“The male singer with a strong bravado, who combines a passionate ‘reporting on current events’ with music, dance, singing and an emphasis on dancing to such a degree that audiences lose control, really started with Cab Calloway in the 20s.” his grandson Peter Brooks, stated in a news release.

But, just who is Peter Brooks, and where did he come from? That’s what members of the Druid Heights Community Development Corporation (DHCDC), a nonprofit organization, want to know.

In a virtual meeting held this week, the DHCDC whose overall goal is to accelerate the revitalization of the neighborhood with self-empowerment, employ- ment and economic opportunities all while creating a stable and safe community environment, said Brooks has perpetuated false narratives about the planned demolition of the dilapidated home Calloway lived in nearly 100 years ago.

They argue that the home is not Michael Jackson’s Neverland or Elvis Presley’s Graceland but forever unkempt and uncared for, it must be demolished along with other properties, so plans to beautify the neighborhood can continue.

Among the multi-million dollar and seemingly much-needed makeover of the community, is a park honoring Calloway.

“Do we even know that Peter Brooks, who just happened upon the scene all of a sudden, is a relative of Cab Calloway?” Anthony Pressley, executive director of DHCDC said in the virtual meeting.

The DHCDC also pointed to an October 2019 letter written by Cabella Calloway Langsam, Calloway’s youngest daughter and president of the Cab Calloway Foundation, who supported the nonprofit’s efforts to revitalize the community and creating a park to honor her late father.

“The redevelopment of the area by the community-minded DHCDC would both honor Cab Calloway and benefit the community with vital green space,” Langsam wrote.

Jacqueline Cornish, a DHCDC executive board chair, said the mission of DHCDC is to cause, encourage, and promote community self-empowerment through the development of economic, educational, employment, and affordable housing opportunities.

She said Brooks’ late emergence is causing a costly legal battle that shouldn’t be necessary.

“We’ve been planning this for close to five years. What happened after Peter Brooks came into the community? He was on board but somewhere along the line, he changed his mind,” Cornish said. “Today, we find ourselves being overwhelmed, and nobody has asked the community or the organization how this came about. It’s just been negativity coming from the other side. So, we wanted people to hear our side and hopefully get some fair reporting on this issue.”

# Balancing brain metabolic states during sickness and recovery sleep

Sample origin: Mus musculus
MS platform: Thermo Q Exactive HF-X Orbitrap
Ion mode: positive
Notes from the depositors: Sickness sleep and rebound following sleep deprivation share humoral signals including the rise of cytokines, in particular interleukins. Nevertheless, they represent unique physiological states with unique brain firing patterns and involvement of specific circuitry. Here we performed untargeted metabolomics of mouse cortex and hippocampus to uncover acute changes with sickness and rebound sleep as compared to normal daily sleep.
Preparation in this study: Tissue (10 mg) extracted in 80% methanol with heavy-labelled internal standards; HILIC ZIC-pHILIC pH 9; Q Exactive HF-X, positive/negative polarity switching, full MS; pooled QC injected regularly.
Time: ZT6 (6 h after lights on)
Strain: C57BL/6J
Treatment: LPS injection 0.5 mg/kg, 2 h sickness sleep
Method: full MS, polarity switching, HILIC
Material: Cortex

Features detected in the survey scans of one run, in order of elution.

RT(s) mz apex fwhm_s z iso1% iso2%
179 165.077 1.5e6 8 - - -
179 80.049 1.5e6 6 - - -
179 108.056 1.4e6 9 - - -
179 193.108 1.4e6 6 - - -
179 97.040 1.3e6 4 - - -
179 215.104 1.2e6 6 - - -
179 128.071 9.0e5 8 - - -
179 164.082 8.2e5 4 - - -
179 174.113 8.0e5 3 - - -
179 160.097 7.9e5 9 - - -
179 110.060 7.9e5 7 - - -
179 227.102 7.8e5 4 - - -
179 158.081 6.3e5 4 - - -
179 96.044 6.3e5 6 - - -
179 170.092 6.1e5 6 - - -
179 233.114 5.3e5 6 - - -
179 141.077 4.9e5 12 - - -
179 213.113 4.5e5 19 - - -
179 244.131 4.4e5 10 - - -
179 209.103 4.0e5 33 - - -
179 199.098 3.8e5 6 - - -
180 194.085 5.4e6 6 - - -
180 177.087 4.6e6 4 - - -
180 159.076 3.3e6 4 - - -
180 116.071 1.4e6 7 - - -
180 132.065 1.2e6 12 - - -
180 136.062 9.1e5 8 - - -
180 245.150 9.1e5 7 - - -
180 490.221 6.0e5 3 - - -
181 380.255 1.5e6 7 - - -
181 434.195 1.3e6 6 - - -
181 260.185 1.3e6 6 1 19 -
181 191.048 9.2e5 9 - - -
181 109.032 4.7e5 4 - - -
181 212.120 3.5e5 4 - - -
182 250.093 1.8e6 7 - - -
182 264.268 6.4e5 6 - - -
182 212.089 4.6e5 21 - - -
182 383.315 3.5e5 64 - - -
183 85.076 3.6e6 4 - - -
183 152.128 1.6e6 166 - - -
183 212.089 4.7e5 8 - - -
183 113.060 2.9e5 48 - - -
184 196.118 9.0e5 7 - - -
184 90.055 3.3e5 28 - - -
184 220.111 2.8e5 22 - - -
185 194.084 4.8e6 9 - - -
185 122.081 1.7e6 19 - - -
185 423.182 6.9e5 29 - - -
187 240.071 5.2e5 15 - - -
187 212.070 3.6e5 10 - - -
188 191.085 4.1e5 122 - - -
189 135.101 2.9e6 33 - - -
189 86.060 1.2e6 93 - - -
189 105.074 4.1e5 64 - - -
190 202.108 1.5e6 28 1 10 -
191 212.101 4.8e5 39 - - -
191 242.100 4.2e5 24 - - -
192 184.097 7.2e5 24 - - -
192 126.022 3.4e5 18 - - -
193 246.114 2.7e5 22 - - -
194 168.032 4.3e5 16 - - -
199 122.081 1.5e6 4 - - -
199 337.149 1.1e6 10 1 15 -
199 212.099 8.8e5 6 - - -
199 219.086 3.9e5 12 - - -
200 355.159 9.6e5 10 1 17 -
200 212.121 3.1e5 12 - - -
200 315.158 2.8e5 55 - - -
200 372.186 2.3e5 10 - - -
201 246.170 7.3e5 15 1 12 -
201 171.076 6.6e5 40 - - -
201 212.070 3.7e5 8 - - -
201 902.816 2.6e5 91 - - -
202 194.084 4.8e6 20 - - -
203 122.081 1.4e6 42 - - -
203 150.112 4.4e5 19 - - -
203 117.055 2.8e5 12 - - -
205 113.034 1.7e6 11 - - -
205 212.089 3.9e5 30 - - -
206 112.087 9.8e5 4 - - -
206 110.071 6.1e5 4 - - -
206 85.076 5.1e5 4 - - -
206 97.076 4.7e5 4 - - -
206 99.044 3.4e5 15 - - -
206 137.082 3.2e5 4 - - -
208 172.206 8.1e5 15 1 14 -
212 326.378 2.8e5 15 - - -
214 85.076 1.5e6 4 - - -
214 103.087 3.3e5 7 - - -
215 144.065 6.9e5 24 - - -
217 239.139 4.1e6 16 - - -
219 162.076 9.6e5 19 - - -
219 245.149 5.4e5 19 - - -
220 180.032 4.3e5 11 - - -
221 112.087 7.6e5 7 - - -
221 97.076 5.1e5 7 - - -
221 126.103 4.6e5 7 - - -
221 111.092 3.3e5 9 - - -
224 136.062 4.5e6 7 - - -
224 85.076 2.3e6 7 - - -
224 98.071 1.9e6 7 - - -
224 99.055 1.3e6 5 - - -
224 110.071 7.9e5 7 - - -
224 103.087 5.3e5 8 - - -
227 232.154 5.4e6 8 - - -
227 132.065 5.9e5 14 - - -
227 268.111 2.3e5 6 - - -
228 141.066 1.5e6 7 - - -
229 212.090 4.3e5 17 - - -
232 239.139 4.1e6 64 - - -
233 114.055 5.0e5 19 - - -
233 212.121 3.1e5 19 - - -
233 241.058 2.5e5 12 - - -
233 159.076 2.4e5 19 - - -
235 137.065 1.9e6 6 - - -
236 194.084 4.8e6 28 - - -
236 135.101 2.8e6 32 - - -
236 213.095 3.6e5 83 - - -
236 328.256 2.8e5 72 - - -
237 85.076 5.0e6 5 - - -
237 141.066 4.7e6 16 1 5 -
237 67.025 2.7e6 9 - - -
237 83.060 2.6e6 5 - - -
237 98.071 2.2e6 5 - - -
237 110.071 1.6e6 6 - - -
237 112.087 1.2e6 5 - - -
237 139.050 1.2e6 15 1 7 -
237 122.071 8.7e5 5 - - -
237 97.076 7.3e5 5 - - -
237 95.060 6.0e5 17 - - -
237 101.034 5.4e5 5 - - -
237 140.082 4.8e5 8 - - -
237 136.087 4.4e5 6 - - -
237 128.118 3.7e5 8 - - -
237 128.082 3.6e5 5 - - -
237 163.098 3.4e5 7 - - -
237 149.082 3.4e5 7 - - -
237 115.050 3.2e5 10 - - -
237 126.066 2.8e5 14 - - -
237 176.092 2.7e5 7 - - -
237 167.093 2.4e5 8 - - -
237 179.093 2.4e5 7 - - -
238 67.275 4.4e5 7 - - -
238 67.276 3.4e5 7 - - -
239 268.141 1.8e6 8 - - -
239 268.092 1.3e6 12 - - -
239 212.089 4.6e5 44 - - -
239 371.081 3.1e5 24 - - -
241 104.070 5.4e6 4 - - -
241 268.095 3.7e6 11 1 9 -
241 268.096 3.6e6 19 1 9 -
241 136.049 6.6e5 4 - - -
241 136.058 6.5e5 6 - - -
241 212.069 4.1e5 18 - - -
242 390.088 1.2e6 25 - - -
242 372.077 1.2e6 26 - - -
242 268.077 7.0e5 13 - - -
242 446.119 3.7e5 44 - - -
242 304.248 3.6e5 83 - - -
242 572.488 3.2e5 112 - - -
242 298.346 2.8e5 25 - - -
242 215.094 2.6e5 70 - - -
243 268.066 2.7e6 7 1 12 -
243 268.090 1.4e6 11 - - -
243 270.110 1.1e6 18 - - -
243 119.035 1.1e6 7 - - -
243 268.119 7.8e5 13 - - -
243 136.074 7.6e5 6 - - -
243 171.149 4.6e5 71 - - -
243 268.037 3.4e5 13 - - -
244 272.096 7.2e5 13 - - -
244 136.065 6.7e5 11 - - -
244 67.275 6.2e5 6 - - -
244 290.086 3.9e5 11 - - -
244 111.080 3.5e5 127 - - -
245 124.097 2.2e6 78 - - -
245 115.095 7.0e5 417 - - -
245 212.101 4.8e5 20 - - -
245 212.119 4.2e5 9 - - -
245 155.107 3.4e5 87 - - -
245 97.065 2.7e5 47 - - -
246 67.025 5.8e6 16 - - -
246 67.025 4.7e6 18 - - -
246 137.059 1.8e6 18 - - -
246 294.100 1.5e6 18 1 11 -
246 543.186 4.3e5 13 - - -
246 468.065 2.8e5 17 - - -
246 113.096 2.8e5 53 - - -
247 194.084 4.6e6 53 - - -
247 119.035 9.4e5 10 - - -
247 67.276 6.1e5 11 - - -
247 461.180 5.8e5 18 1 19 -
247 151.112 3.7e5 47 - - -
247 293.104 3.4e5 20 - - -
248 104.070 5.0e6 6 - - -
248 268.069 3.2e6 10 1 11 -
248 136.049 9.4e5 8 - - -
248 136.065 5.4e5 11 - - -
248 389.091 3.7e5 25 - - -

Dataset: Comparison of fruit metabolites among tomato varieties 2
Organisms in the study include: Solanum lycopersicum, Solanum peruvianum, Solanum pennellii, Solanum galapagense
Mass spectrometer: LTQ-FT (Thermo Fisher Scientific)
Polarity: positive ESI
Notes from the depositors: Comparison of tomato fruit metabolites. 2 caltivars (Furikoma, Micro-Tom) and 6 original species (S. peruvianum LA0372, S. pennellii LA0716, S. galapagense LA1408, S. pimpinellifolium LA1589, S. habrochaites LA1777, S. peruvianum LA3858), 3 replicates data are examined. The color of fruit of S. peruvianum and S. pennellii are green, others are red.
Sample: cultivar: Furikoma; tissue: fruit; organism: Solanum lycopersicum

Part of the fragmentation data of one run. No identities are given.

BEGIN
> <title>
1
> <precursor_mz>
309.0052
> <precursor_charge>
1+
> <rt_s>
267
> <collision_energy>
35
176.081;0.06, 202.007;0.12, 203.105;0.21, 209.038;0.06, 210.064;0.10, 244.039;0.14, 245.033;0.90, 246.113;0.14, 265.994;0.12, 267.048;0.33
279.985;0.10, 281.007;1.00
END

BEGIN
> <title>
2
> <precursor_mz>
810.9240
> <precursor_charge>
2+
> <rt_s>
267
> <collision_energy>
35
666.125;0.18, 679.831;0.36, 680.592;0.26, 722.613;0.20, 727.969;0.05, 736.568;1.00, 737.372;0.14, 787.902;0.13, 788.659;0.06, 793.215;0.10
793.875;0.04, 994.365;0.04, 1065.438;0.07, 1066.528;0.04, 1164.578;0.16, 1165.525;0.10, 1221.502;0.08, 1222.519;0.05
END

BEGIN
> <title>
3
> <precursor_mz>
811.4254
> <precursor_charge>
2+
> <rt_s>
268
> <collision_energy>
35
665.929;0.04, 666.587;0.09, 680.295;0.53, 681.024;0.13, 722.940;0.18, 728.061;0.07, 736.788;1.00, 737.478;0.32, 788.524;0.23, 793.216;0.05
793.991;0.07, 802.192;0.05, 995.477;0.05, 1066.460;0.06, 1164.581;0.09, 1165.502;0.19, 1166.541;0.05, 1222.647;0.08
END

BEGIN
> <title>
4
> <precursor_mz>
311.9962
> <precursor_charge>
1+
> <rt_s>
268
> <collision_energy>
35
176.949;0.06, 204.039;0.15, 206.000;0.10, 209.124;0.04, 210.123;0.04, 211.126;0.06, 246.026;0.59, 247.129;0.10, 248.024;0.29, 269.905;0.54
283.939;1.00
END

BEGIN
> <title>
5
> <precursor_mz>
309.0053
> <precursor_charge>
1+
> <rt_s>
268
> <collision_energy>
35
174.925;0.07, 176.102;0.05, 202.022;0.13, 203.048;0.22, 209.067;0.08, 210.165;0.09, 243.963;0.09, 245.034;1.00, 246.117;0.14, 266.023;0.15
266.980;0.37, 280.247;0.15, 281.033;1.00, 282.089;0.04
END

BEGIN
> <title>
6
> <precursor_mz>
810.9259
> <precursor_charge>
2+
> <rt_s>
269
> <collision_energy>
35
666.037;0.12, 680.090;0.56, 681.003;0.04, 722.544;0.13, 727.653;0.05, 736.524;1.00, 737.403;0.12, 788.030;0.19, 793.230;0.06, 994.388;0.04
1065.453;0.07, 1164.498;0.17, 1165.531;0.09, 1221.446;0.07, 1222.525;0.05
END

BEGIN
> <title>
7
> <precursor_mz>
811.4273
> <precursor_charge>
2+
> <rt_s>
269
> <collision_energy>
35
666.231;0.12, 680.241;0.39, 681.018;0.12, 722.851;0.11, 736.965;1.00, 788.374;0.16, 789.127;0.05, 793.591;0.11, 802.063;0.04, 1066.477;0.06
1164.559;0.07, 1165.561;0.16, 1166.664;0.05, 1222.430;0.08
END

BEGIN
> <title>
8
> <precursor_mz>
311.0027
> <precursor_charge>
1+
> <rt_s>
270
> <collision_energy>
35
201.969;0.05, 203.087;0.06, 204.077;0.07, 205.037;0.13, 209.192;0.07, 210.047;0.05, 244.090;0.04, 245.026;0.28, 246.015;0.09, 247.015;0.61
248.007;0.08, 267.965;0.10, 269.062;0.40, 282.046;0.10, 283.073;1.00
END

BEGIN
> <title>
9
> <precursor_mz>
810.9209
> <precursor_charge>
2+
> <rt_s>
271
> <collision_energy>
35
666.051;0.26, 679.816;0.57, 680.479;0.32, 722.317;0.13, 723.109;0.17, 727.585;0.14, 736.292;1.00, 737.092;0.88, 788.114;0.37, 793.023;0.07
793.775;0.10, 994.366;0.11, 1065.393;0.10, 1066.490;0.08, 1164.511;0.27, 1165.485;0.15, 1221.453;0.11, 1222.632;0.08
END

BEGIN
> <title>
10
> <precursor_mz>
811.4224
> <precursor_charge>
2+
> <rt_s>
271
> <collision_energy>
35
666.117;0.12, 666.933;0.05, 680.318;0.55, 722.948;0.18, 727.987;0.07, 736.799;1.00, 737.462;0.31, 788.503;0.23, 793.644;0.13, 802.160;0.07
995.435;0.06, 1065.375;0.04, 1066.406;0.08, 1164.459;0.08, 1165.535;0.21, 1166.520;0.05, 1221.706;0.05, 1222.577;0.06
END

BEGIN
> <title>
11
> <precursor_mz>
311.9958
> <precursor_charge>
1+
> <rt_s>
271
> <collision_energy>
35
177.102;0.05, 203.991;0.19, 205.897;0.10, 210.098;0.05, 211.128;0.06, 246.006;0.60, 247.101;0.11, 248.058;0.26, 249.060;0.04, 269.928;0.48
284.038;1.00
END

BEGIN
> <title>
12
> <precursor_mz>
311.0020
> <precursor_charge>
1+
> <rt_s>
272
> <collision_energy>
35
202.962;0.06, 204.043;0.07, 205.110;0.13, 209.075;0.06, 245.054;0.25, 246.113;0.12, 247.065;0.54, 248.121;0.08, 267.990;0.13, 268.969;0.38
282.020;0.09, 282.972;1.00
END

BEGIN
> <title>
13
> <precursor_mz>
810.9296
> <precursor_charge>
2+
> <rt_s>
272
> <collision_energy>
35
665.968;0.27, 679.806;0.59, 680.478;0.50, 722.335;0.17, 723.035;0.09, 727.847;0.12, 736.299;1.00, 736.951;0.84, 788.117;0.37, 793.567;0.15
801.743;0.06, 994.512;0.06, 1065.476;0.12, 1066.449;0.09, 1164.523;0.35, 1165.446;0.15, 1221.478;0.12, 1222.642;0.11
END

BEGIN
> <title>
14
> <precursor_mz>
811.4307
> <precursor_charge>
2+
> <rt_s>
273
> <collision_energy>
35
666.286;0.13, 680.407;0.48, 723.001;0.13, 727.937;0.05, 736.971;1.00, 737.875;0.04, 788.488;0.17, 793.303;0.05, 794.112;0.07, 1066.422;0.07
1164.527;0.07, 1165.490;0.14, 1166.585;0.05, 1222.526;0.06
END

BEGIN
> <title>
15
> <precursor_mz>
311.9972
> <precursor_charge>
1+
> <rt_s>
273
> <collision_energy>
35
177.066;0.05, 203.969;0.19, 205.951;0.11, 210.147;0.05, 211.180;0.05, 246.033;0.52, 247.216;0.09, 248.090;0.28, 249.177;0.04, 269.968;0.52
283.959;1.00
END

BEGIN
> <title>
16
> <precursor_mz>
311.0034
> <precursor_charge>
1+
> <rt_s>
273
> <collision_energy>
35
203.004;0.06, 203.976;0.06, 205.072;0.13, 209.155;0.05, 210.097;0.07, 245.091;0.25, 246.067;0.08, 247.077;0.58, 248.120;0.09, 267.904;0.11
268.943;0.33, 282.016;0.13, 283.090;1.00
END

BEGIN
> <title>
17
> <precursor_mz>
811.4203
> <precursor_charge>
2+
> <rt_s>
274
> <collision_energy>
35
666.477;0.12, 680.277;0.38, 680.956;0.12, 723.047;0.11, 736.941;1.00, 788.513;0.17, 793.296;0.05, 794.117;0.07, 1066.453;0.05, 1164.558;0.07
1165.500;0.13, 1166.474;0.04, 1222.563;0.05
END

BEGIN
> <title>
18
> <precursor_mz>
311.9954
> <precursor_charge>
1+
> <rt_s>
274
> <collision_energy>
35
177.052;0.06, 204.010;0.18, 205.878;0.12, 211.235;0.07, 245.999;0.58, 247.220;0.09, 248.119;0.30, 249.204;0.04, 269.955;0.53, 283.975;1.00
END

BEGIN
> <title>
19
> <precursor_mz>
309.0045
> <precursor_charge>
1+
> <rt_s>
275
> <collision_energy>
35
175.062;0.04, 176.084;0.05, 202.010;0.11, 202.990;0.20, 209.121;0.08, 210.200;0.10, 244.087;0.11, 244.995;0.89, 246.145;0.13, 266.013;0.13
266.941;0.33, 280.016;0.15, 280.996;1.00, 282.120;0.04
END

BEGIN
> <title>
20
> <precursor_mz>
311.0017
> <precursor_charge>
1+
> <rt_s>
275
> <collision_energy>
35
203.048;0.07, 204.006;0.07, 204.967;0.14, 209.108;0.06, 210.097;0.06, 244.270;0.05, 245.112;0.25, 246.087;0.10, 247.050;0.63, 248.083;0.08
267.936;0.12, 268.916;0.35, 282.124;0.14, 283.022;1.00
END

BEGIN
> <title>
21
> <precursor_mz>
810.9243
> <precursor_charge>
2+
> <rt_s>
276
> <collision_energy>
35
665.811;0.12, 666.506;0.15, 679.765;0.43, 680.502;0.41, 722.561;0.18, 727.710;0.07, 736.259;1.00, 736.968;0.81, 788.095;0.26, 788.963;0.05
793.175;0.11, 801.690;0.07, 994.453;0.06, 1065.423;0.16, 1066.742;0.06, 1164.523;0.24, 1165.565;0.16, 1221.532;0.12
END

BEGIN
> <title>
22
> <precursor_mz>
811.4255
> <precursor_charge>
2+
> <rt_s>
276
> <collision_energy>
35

Pressley added that Brooks “popped up out of nowhere, offering his support and then changed his mind.”

“He’s a media expert, taught at Coppin State, and we don’t necessarily have the ability to go up against this guy because he knows how to get publicity,” Pressley said. “They are parading as preservationists but they’re community antagonists. We have been working on this for more than five years and we have put over $750,000 into stabilizing the block, and the community has been excited about the green space we put in. There’s fencing around the building right now, and we have people ready to do the work.”

Further, Cornish added that the former Calloway house has never been declared a historic site and, although special consideration has been given, the lack of designation should allow for crews to demolish and build something more palatable for residents.

“Under no circumstances do we want anyone to think we don’t love and respect our black icons. We honor them,” Cornish said. “If you go through the community, you will find sites where the organization has initiated recognition. For people to come into this community, who have never put a finger into helping, and all of a sudden you want to say ‘no.’ You are not the final arbiter as to what this community needs.”

Housing Authority of Baltimore City Launches “Everybody is at Risk” Campaign to Prevent Spread of COVID-19

The Housing Authority of Baltimore City (HABC) has launched a public awareness campaign “Everybody is at Risk” to inform and educate residents about the importance of practicing social distancing at all times in an effort to slow the spread of COVID-19.

While HABC’s communities have not realized reported cases of COVID-19, the agency took the initiative to raise awareness as the battle against the virus is far from over and all actions in the next few weeks are critical. HABC has placed 250-yard signs throughout all of its resident communities to remind residents to remain six feet apart.

“The aim of our ‘Everybody is at Risk’ COVID-19 awareness and prevention campaign is to compel our residents to acknowledge the role they play in keeping the entire HABC community safe and take action to prevent the spread of COVID-19,” said HABC CEO Janet Abrahams. “Everybody is at risk of contracting the virus and positive cases in Maryland and Baltimore have been reported across every demographic. COVID-19 doesn’t discriminate, a fact that makes the rates of infection among African-Americans and the elderly even more troubling.”

In the City of Baltimore, infection rates are disproportionately higher among communities of color and the elderly. Of the total reported positive COVID-19 cases in Baltimore City, 805 are African-American compared with 687 positive cases among all other races, according to city data. Meanwhile the rate of infection per capita in those over 80-years-old is 64 percent higher in Baltimore (8.2 per 1,000) than all of Maryland (5.0 per 1,000).